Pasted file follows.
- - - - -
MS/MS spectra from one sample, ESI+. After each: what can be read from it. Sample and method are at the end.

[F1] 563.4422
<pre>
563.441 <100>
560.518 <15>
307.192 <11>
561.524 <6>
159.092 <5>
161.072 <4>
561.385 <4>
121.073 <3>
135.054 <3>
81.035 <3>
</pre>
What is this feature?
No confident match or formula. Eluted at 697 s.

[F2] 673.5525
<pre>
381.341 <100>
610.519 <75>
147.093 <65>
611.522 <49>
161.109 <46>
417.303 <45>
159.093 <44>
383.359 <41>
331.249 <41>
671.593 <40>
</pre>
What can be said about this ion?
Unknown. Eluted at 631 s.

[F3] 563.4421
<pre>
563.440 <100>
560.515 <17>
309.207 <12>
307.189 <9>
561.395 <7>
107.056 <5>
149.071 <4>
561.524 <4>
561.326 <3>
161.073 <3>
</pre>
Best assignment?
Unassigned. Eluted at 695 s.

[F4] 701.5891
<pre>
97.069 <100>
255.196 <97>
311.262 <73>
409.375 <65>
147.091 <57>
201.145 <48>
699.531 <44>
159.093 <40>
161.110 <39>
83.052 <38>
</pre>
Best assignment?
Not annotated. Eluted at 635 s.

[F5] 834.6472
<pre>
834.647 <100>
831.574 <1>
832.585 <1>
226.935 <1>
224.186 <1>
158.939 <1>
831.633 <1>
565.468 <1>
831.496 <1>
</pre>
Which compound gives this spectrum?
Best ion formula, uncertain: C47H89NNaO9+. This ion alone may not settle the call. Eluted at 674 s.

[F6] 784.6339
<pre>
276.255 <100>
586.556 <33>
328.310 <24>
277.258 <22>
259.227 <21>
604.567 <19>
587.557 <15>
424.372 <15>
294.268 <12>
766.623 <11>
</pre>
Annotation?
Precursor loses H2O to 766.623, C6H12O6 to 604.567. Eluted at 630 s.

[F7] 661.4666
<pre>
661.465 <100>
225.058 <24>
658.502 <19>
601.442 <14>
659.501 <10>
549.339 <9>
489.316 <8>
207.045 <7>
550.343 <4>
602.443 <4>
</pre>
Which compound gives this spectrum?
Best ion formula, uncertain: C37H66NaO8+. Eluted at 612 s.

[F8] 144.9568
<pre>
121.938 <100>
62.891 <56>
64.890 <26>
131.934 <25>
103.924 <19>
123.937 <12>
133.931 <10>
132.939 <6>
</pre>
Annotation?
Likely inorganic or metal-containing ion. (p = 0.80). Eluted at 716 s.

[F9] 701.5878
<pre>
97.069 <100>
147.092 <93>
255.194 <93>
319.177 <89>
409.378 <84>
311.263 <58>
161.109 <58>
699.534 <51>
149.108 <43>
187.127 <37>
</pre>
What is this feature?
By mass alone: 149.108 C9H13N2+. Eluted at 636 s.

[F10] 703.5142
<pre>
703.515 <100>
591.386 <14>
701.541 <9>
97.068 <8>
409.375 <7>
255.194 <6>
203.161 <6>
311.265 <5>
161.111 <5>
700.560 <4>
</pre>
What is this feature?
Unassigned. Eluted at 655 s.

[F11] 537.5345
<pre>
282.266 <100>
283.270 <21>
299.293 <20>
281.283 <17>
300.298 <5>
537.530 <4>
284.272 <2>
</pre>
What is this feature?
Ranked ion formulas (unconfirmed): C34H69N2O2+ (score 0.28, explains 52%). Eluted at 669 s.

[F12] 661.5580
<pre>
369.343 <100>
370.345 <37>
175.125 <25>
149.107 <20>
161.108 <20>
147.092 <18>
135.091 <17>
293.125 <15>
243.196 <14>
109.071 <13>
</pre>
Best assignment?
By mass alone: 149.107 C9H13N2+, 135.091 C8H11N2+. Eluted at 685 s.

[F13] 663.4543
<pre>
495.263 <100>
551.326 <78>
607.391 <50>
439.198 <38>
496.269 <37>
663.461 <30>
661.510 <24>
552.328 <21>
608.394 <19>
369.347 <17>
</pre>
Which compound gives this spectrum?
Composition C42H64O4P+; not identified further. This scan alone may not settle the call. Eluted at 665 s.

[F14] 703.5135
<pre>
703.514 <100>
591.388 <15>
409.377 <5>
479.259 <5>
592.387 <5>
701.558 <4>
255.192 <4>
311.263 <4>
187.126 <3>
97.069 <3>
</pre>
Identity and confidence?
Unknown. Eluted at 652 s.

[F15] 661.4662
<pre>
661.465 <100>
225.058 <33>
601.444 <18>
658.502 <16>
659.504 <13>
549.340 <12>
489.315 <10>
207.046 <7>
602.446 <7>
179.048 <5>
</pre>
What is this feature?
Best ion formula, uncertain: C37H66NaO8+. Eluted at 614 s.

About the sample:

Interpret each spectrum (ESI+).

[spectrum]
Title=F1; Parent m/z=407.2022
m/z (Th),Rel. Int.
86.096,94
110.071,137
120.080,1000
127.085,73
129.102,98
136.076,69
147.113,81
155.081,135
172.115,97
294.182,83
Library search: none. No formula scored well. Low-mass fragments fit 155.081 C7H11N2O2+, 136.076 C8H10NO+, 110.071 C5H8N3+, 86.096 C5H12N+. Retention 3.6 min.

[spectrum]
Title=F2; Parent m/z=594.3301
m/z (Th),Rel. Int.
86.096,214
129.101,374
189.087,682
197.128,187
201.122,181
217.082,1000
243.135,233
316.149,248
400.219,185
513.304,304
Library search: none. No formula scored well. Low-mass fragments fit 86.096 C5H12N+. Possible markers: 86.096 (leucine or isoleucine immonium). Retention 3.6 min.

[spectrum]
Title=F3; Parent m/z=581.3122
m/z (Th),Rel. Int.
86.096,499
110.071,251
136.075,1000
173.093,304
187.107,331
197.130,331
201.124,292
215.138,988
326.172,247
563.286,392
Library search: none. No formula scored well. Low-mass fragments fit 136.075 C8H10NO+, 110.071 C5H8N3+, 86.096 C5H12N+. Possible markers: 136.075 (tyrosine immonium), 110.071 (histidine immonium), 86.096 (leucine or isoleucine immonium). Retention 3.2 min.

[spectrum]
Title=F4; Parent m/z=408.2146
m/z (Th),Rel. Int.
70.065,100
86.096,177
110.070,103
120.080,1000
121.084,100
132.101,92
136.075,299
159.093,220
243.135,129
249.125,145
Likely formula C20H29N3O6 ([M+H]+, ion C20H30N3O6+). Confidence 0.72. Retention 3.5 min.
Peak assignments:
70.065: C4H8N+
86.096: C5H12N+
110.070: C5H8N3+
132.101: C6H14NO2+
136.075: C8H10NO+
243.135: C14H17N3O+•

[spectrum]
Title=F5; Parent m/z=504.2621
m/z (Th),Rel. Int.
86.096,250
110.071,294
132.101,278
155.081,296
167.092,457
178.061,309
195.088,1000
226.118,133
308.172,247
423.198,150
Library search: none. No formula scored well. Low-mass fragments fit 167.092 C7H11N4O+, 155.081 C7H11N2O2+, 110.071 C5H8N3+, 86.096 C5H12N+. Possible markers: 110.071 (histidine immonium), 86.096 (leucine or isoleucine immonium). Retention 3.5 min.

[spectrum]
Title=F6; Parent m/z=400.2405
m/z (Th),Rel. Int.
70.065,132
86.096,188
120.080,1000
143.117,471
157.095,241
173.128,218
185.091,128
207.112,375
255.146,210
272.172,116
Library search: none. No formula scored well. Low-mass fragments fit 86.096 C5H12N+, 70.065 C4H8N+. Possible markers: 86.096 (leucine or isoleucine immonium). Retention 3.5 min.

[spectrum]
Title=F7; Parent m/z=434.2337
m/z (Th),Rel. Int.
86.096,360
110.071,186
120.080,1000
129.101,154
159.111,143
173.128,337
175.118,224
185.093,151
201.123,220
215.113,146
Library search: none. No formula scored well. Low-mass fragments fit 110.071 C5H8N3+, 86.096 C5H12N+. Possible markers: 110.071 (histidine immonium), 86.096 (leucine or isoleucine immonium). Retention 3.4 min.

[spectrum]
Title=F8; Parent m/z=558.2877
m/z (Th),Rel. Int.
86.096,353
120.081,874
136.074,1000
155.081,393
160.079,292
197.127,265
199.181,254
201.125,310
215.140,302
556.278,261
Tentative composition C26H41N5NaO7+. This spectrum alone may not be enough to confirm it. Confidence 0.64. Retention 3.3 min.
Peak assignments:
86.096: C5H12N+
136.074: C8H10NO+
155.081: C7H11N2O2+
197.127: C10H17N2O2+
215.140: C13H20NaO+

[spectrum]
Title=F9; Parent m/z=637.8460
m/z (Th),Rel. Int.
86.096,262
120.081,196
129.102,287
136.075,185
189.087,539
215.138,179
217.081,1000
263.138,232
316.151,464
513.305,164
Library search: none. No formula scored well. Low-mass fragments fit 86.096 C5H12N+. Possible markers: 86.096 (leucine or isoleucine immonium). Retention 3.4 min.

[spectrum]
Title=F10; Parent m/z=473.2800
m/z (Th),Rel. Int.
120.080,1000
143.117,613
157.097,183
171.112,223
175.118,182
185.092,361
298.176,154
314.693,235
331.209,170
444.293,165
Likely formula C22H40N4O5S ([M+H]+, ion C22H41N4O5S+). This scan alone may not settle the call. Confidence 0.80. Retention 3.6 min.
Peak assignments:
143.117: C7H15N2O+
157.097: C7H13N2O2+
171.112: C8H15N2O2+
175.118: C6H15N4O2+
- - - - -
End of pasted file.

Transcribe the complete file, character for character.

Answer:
MS/MS spectra from one sample, ESI+. After each: what can be read from it. Sample and method are at the end.

[F1] 563.4422
<pre>
563.441 <100>
560.518 <15>
307.192 <11>
561.524 <6>
159.092 <5>
161.072 <4>
561.385 <4>
121.073 <3>
135.054 <3>
81.035 <3>
</pre>
What is this feature?
No confident match or formula. Eluted at 697 s.

[F2] 673.5525
<pre>
381.341 <100>
610.519 <75>
147.093 <65>
611.522 <49>
161.109 <46>
417.303 <45>
159.093 <44>
383.359 <41>
331.249 <41>
671.593 <40>
</pre>
What can be said about this ion?
Unknown. Eluted at 631 s.

[F3] 563.4421
<pre>
563.440 <100>
560.515 <17>
309.207 <12>
307.189 <9>
561.395 <7>
107.056 <5>
149.071 <4>
561.524 <4>
561.326 <3>
161.073 <3>
</pre>
Best assignment?
Unassigned. Eluted at 695 s.

[F4] 701.5891
<pre>
97.069 <100>
255.196 <97>
311.262 <73>
409.375 <65>
147.091 <57>
201.145 <48>
699.531 <44>
159.093 <40>
161.110 <39>
83.052 <38>
</pre>
Best assignment?
Not annotated. Eluted at 635 s.

[F5] 834.6472
<pre>
834.647 <100>
831.574 <1>
832.585 <1>
226.935 <1>
224.186 <1>
158.939 <1>
831.633 <1>
565.468 <1>
831.496 <1>
</pre>
Which compound gives this spectrum?
Best ion formula, uncertain: C47H89NNaO9+. This ion alone may not settle the call. Eluted at 674 s.

[F6] 784.6339
<pre>
276.255 <100>
586.556 <33>
328.310 <24>
277.258 <22>
259.227 <21>
604.567 <19>
587.557 <15>
424.372 <15>
294.268 <12>
766.623 <11>
</pre>
Annotation?
Precursor loses H2O to 766.623, C6H12O6 to 604.567. Eluted at 630 s.

[F7] 661.4666
<pre>
661.465 <100>
225.058 <24>
658.502 <19>
601.442 <14>
659.501 <10>
549.339 <9>
489.316 <8>
207.045 <7>
550.343 <4>
602.443 <4>
</pre>
Which compound gives this spectrum?
Best ion formula, uncertain: C37H66NaO8+. Eluted at 612 s.

[F8] 144.9568
<pre>
121.938 <100>
62.891 <56>
64.890 <26>
131.934 <25>
103.924 <19>
123.937 <12>
133.931 <10>
132.939 <6>
</pre>
Annotation?
Likely inorganic or metal-containing ion. (p = 0.80). Eluted at 716 s.

[F9] 701.5878
<pre>
97.069 <100>
147.092 <93>
255.194 <93>
319.177 <89>
409.378 <84>
311.263 <58>
161.109 <58>
699.534 <51>
149.108 <43>
187.127 <37>
</pre>
What is this feature?
By mass alone: 149.108 C9H13N2+. Eluted at 636 s.

[F10] 703.5142
<pre>
703.515 <100>
591.386 <14>
701.541 <9>
97.068 <8>
409.375 <7>
255.194 <6>
203.161 <6>
311.265 <5>
161.111 <5>
700.560 <4>
</pre>
What is this feature?
Unassigned. Eluted at 655 s.

[F11] 537.5345
<pre>
282.266 <100>
283.270 <21>
299.293 <20>
281.283 <17>
300.298 <5>
537.530 <4>
284.272 <2>
</pre>
What is this feature?
Ranked ion formulas (unconfirmed): C34H69N2O2+ (score 0.28, explains 52%). Eluted at 669 s.

[F12] 661.5580
<pre>
369.343 <100>
370.345 <37>
175.125 <25>
149.107 <20>
161.108 <20>
147.092 <18>
135.091 <17>
293.125 <15>
243.196 <14>
109.071 <13>
</pre>
Best assignment?
By mass alone: 149.107 C9H13N2+, 135.091 C8H11N2+. Eluted at 685 s.

[F13] 663.4543
<pre>
495.263 <100>
551.326 <78>
607.391 <50>
439.198 <38>
496.269 <37>
663.461 <30>
661.510 <24>
552.328 <21>
608.394 <19>
369.347 <17>
</pre>
Which compound gives this spectrum?
Composition C42H64O4P+; not identified further. This scan alone may not settle the call. Eluted at 665 s.

[F14] 703.5135
<pre>
703.514 <100>
591.388 <15>
409.377 <5>
479.259 <5>
592.387 <5>
701.558 <4>
255.192 <4>
311.263 <4>
187.126 <3>
97.069 <3>
</pre>
Identity and confidence?
Unknown. Eluted at 652 s.

[F15] 661.4662
<pre>
661.465 <100>
225.058 <33>
601.444 <18>
658.502 <16>
659.504 <13>
549.340 <12>
489.315 <10>
207.046 <7>
602.446 <7>
179.048 <5>
</pre>
What is this feature?
Best ion formula, uncertain: C37H66NaO8+. Eluted at 614 s.

About the sample:

Interpret each spectrum (ESI+).

[spectrum]
Title=F1; Parent m/z=407.2022
m/z (Th),Rel. Int.
86.096,94
110.071,137
120.080,1000
127.085,73
129.102,98
136.076,69
147.113,81
155.081,135
172.115,97
294.182,83
Library search: none. No formula scored well. Low-mass fragments fit 155.081 C7H11N2O2+, 136.076 C8H10NO+, 110.071 C5H8N3+, 86.096 C5H12N+. Retention 3.6 min.

[spectrum]
Title=F2; Parent m/z=594.3301
m/z (Th),Rel. Int.
86.096,214
129.101,374
189.087,682
197.128,187
201.122,181
217.082,1000
243.135,233
316.149,248
400.219,185
513.304,304
Library search: none. No formula scored well. Low-mass fragments fit 86.096 C5H12N+. Possible markers: 86.096 (leucine or isoleucine immonium). Retention 3.6 min.

[spectrum]
Title=F3; Parent m/z=581.3122
m/z (Th),Rel. Int.
86.096,499
110.071,251
136.075,1000
173.093,304
187.107,331
197.130,331
201.124,292
215.138,988
326.172,247
563.286,392
Library search: none. No formula scored well. Low-mass fragments fit 136.075 C8H10NO+, 110.071 C5H8N3+, 86.096 C5H12N+. Possible markers: 136.075 (tyrosine immonium), 110.071 (histidine immonium), 86.096 (leucine or isoleucine immonium). Retention 3.2 min.

[spectrum]
Title=F4; Parent m/z=408.2146
m/z (Th),Rel. Int.
70.065,100
86.096,177
110.070,103
120.080,1000
121.084,100
132.101,92
136.075,299
159.093,220
243.135,129
249.125,145
Likely formula C20H29N3O6 ([M+H]+, ion C20H30N3O6+). Confidence 0.72. Retention 3.5 min.
Peak assignments:
70.065: C4H8N+
86.096: C5H12N+
110.070: C5H8N3+
132.101: C6H14NO2+
136.075: C8H10NO+
243.135: C14H17N3O+•

[spectrum]
Title=F5; Parent m/z=504.2621
m/z (Th),Rel. Int.
86.096,250
110.071,294
132.101,278
155.081,296
167.092,457
178.061,309
195.088,1000
226.118,133
308.172,247
423.198,150
Library search: none. No formula scored well. Low-mass fragments fit 167.092 C7H11N4O+, 155.081 C7H11N2O2+, 110.071 C5H8N3+, 86.096 C5H12N+. Possible markers: 110.071 (histidine immonium), 86.096 (leucine or isoleucine immonium). Retention 3.5 min.

[spectrum]
Title=F6; Parent m/z=400.2405
m/z (Th),Rel. Int.
70.065,132
86.096,188
120.080,1000
143.117,471
157.095,241
173.128,218
185.091,128
207.112,375
255.146,210
272.172,116
Library search: none. No formula scored well. Low-mass fragments fit 86.096 C5H12N+, 70.065 C4H8N+. Possible markers: 86.096 (leucine or isoleucine immonium). Retention 3.5 min.

[spectrum]
Title=F7; Parent m/z=434.2337
m/z (Th),Rel. Int.
86.096,360
110.071,186
120.080,1000
129.101,154
159.111,143
173.128,337
175.118,224
185.093,151
201.123,220
215.113,146
Library search: none. No formula scored well. Low-mass fragments fit 110.071 C5H8N3+, 86.096 C5H12N+. Possible markers: 110.071 (histidine immonium), 86.096 (leucine or isoleucine immonium). Retention 3.4 min.

[spectrum]
Title=F8; Parent m/z=558.2877
m/z (Th),Rel. Int.
86.096,353
120.081,874
136.074,1000
155.081,393
160.079,292
197.127,265
199.181,254
201.125,310
215.140,302
556.278,261
Tentative composition C26H41N5NaO7+. This spectrum alone may not be enough to confirm it. Confidence 0.64. Retention 3.3 min.
Peak assignments:
86.096: C5H12N+
136.074: C8H10NO+
155.081: C7H11N2O2+
197.127: C10H17N2O2+
215.140: C13H20NaO+

[spectrum]
Title=F9; Parent m/z=637.8460
m/z (Th),Rel. Int.
86.096,262
120.081,196
129.102,287
136.075,185
189.087,539
215.138,179
217.081,1000
263.138,232
316.151,464
513.305,164
Library search: none. No formula scored well. Low-mass fragments fit 86.096 C5H12N+. Possible markers: 86.096 (leucine or isoleucine immonium). Retention 3.4 min.

[spectrum]
Title=F10; Parent m/z=473.2800
m/z (Th),Rel. Int.
120.080,1000
143.117,613
157.097,183
171.112,223
175.118,182
185.092,361
298.176,154
314.693,235
331.209,170
444.293,165
Likely formula C22H40N4O5S ([M+H]+, ion C22H41N4O5S+). This scan alone may not settle the call. Confidence 0.80. Retention 3.6 min.
Peak assignments:
143.117: C7H15N2O+
157.097: C7H13N2O2+
171.112: C8H15N2O2+
175.118: C6H15N4O2+